Last December I sent cards, to very few people from my Christmas list. No cheery and newsy Christmas letter was written.
A: I was literally out of my mind.
I was on a new medication, to help another medication work better for one of my chronic conditions. Willis-Ekbom Disease. Ever heard of that one? It is a neurological ailment that is basically Restless Leg Syndrome (RLS) on uppers. The new meds turned my brain to mush. Of course, it took me a couple of weeks to realize what was happening with the chaos of the holidays going on. By then, the damage had been done.
Trying to write a note in a card, or just address an envelope was a major effort. I would fall asleep, jerk awake, then finish my sentence with totally unrelated words, which I had to scribble out and try again. You can imagine how sloppy the cards and envelopes looked. Apologies if you got one. Apologies if you didn’t.
Even worse were the hallucinations. I’m grateful they were not scary ones – like LSD induced or written by Stephen King. They were more embarrassing than anything. Like I would reach for my glass of water, only to find it wasn’t there. Did I fall asleep for a couple of seconds, and dream it was there? The same thing would happen as I spoke or wrote to someone. A scenario would play in my head and seem real, until I opened my mouth to talk about it and realize it wasn’t real and the other person would have no clue what I was talking about. Which was only fair, because I already forgot what it was.
The disgusting thing was, the meds did not help my condition at all. So, I read the info that came with the prescription, about the drug, side effects, etc. One of the many “side effects” of the drug was brain damage.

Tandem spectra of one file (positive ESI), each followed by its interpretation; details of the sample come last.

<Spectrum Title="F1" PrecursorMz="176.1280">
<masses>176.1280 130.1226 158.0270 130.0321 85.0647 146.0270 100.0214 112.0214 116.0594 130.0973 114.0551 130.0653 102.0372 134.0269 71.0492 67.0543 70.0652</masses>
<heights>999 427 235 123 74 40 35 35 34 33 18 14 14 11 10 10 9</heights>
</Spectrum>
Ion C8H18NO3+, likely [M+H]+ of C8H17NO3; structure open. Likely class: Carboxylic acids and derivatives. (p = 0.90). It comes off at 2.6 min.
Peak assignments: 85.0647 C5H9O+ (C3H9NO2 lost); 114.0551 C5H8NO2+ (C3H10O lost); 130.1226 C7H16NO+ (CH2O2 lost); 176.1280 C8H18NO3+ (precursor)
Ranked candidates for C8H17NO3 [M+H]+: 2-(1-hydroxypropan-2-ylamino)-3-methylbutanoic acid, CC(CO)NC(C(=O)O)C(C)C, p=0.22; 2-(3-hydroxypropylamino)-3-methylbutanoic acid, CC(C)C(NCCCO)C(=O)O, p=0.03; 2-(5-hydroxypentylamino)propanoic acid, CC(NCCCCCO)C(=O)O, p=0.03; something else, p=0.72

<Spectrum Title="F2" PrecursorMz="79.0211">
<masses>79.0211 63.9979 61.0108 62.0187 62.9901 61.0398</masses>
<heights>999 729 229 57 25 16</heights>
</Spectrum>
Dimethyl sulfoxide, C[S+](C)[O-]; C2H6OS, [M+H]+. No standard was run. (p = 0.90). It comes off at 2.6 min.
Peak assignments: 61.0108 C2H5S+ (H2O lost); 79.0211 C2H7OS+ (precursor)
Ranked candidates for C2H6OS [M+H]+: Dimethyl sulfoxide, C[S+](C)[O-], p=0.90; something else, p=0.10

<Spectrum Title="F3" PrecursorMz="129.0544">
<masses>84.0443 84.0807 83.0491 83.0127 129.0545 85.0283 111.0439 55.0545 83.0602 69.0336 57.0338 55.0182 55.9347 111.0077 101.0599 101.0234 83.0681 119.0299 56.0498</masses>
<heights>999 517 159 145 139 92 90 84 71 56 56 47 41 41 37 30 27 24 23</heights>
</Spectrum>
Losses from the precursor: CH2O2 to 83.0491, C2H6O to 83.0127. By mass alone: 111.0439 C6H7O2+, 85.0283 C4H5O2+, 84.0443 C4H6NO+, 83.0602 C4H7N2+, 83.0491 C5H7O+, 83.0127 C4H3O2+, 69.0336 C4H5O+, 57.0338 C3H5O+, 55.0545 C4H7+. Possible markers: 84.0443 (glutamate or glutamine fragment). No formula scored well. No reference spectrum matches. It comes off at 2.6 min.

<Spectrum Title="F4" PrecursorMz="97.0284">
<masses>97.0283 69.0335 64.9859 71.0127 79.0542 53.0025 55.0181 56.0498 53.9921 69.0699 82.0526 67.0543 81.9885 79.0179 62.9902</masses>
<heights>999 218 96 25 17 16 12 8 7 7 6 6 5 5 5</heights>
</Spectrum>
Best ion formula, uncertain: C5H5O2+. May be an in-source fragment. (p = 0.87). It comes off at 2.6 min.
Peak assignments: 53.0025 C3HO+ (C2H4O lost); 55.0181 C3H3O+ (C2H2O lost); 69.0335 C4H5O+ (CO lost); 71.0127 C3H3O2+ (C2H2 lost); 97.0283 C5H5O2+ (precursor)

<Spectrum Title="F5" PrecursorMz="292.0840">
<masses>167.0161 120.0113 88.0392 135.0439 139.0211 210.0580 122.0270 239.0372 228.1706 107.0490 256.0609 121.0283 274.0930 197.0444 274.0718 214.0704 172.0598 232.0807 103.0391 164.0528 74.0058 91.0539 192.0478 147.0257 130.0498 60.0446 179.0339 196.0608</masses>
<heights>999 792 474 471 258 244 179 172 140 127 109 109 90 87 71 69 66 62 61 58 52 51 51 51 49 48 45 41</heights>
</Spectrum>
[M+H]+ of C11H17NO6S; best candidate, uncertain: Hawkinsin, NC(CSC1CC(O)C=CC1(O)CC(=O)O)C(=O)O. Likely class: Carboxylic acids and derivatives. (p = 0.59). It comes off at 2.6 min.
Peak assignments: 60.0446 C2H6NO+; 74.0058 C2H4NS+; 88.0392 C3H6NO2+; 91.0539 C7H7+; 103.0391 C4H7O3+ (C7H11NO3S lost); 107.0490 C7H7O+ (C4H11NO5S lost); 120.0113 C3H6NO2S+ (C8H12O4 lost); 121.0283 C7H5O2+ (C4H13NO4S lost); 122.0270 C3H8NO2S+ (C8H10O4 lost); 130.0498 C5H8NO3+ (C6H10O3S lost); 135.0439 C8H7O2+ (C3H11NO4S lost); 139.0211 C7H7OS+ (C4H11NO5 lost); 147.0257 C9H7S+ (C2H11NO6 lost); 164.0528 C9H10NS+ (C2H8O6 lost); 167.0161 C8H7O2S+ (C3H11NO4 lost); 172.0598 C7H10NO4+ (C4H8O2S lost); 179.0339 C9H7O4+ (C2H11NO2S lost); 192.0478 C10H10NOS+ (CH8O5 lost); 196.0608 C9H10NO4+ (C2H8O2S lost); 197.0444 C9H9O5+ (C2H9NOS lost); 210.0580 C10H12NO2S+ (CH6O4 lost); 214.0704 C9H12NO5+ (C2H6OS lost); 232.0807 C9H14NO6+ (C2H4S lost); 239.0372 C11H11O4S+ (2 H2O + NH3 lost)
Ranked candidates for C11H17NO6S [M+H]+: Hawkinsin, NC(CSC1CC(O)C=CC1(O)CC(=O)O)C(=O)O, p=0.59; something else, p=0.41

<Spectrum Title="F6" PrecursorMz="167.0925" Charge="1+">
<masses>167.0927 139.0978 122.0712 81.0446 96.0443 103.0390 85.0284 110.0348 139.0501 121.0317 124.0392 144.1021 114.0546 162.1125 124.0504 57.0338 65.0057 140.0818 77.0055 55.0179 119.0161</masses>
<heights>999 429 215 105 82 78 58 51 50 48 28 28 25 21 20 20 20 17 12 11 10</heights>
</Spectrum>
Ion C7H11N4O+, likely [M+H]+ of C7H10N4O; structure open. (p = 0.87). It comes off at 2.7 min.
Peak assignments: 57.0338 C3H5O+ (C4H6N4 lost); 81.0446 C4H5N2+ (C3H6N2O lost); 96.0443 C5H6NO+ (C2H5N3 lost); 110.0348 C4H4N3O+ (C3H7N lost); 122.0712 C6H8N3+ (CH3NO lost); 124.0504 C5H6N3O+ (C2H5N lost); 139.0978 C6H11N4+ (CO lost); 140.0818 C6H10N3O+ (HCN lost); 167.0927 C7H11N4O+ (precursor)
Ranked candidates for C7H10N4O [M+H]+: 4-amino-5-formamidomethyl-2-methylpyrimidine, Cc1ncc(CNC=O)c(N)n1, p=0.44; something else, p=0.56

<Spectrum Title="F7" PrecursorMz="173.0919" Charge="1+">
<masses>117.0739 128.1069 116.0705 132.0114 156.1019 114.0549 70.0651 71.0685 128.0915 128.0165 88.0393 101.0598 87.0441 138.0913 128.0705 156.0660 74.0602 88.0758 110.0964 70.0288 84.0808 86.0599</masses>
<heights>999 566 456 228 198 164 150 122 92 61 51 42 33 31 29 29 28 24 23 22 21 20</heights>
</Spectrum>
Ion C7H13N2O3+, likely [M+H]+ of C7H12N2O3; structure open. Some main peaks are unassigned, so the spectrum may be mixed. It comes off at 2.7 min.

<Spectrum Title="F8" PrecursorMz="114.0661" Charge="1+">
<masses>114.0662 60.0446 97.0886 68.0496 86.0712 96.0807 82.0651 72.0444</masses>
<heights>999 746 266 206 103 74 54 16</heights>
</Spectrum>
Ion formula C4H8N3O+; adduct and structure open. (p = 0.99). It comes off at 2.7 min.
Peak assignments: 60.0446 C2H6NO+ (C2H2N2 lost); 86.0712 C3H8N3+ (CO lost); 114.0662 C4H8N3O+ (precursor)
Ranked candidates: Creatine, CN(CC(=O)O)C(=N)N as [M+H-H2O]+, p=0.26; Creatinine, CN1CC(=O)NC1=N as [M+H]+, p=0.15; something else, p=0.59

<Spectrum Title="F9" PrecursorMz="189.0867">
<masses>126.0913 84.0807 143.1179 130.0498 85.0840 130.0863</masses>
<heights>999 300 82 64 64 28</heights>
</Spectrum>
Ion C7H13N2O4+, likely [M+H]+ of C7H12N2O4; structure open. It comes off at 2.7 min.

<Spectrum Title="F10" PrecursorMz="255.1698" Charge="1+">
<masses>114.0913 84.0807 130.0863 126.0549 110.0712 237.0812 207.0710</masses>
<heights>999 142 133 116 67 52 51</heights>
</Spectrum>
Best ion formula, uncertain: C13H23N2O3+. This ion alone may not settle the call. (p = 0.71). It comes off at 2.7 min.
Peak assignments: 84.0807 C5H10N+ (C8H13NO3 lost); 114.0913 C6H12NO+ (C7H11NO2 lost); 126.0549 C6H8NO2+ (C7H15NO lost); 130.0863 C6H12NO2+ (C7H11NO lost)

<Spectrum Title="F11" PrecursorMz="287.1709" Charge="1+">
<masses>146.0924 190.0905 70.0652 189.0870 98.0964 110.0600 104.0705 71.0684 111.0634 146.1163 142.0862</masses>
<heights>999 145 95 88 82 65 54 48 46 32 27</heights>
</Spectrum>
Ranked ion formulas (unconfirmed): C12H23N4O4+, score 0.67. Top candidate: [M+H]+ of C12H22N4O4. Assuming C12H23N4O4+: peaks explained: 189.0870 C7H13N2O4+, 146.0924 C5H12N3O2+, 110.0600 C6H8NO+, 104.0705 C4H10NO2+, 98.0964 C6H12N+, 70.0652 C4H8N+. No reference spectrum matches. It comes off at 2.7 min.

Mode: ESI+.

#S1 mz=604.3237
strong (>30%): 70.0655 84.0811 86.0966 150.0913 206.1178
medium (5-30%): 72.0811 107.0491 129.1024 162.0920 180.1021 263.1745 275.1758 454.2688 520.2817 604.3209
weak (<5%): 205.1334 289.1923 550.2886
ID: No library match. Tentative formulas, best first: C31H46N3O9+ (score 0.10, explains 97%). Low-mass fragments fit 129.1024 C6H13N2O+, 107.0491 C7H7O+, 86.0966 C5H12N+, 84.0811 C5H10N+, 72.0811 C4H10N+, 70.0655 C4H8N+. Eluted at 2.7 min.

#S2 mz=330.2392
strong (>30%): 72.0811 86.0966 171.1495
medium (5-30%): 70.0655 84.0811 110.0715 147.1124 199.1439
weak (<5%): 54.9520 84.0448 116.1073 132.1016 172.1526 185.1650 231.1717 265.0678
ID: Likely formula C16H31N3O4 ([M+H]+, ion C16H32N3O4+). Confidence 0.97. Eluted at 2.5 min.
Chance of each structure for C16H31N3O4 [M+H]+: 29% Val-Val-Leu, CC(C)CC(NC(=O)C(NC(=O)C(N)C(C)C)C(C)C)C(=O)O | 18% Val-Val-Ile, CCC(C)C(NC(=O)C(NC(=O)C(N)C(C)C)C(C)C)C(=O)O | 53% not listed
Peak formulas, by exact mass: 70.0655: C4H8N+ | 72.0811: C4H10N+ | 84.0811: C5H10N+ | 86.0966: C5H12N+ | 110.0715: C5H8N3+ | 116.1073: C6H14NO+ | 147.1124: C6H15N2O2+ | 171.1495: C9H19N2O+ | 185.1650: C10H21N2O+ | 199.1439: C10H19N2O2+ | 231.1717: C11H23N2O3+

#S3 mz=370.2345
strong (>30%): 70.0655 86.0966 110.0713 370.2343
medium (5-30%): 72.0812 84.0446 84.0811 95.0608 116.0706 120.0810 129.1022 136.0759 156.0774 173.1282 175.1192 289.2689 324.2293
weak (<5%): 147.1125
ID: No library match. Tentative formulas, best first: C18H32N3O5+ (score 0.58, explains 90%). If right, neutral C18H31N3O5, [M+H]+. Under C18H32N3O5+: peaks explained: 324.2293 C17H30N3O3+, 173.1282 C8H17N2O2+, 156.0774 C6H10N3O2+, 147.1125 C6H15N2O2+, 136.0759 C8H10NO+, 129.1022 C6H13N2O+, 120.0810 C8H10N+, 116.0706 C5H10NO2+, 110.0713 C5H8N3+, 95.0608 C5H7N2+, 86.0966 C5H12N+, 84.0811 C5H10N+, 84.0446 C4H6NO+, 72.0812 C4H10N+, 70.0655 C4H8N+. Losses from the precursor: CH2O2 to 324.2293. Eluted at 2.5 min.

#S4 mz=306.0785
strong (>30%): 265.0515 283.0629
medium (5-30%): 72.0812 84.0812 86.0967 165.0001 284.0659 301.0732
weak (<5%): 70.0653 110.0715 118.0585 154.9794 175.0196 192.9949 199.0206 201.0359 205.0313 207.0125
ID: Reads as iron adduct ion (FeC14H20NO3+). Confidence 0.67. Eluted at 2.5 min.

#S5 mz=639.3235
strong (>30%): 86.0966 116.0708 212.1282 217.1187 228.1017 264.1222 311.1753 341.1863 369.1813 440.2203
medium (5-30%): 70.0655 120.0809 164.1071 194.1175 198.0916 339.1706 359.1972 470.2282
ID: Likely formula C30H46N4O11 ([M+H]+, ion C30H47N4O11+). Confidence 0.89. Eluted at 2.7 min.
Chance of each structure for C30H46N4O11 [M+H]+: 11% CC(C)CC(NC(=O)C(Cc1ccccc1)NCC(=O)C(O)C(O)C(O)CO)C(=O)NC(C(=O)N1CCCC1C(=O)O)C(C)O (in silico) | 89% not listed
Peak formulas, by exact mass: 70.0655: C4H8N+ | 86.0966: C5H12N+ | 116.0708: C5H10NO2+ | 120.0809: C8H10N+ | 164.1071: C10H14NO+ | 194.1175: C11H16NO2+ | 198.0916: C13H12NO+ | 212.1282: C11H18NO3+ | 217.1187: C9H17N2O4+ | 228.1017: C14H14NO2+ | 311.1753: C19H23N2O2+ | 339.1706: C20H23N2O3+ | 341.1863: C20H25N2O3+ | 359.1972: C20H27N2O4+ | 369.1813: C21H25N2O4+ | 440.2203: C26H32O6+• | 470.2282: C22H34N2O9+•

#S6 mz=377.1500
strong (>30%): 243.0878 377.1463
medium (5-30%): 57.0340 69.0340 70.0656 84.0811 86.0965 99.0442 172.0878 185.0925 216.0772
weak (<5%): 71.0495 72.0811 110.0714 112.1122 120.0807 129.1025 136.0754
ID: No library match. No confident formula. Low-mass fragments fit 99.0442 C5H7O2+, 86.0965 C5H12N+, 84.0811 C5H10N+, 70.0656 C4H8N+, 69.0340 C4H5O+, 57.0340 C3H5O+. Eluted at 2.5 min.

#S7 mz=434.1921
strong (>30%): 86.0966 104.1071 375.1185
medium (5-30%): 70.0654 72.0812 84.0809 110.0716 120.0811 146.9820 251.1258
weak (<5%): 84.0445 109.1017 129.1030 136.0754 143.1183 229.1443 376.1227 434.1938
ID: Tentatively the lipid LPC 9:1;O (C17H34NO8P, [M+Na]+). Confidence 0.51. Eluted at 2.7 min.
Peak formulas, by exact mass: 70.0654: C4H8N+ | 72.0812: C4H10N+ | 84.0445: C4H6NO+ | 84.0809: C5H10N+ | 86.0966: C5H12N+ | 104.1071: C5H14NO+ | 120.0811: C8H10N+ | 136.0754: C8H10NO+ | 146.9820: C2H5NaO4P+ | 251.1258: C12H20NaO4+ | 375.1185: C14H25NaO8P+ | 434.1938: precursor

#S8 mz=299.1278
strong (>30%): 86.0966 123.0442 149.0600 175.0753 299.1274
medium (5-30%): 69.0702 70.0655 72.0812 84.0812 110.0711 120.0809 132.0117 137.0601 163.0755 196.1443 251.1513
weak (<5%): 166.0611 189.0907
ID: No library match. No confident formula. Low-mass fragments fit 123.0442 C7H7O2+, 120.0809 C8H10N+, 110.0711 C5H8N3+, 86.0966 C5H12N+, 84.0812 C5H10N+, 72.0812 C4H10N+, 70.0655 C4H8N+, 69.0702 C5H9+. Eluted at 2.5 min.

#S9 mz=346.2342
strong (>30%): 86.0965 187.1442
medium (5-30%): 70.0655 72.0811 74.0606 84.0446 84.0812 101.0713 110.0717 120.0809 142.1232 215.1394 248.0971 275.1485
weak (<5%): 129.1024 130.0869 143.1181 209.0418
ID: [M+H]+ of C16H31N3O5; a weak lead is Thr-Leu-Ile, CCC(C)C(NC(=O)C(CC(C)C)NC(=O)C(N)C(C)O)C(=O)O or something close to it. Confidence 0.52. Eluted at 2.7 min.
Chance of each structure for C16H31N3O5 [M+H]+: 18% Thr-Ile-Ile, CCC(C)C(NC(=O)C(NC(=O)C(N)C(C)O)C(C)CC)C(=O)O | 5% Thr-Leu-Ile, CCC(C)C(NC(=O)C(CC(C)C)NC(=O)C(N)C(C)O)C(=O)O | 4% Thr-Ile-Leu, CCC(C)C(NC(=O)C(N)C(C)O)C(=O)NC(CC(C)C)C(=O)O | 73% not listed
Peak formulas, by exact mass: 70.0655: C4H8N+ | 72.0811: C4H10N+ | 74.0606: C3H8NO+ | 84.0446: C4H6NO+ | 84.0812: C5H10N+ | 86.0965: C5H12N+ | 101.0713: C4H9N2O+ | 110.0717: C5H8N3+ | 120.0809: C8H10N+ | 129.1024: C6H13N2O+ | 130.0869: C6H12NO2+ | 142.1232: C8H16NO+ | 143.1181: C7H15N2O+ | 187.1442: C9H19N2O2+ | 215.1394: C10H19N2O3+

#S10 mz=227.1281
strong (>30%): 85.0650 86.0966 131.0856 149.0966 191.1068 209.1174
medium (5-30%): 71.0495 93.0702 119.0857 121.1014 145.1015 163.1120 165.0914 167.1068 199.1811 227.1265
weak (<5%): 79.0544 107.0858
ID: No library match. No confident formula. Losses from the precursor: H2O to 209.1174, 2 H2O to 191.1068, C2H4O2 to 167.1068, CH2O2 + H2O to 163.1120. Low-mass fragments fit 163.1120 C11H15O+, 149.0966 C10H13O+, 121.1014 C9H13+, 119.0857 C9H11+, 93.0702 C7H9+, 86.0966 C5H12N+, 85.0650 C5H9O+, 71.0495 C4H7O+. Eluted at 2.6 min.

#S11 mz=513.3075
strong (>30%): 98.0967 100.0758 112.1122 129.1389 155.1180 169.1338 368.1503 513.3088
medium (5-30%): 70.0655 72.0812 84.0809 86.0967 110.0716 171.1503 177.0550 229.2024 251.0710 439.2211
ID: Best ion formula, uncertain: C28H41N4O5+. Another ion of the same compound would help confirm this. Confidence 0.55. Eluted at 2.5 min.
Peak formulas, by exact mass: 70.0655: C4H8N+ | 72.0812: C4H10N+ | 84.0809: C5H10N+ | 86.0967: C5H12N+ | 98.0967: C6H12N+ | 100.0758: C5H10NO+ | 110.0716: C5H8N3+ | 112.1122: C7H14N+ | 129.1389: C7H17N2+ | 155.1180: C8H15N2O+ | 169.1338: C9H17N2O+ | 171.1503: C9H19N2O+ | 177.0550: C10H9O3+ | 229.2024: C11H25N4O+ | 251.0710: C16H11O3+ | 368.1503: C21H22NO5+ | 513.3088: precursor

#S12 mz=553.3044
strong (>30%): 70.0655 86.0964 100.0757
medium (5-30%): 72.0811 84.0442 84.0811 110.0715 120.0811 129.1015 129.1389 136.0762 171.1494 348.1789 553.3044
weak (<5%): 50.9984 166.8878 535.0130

Oh. That’s. Lovely…
The next day I called my doctor and told him I was brain damaged, and my RLS was worsening. He told me to stop taking the drug immediately, and be patient- the side-effects may take some time to go away.
THAT was an understatement.
Nearly a year has passed and I still will get those “non-LSD” moments. I’m trying to cover them up when they occur, but the occasional “out-there” comment will be spoken. Hubby looks at me strangely, waiting for an explanation that does not come. I can’t explain it because I don’t know what happened. Really.
My helpful hubby, suggested that the med in question simply enhanced the brain damage I inherited from my family. I reminded him that due to his family’s genetic brain damage, he married me.
♥ TTFN ♥
2 thoughts on “(Belated) Excuses & Apologies”
I’m MUCH better, thanks! 😜
Hi! Great to hear from you girl! Did your doc say, “Sorry about the misdiagnosis”?
I guess this is why they call it “practicing medicine” – Ha!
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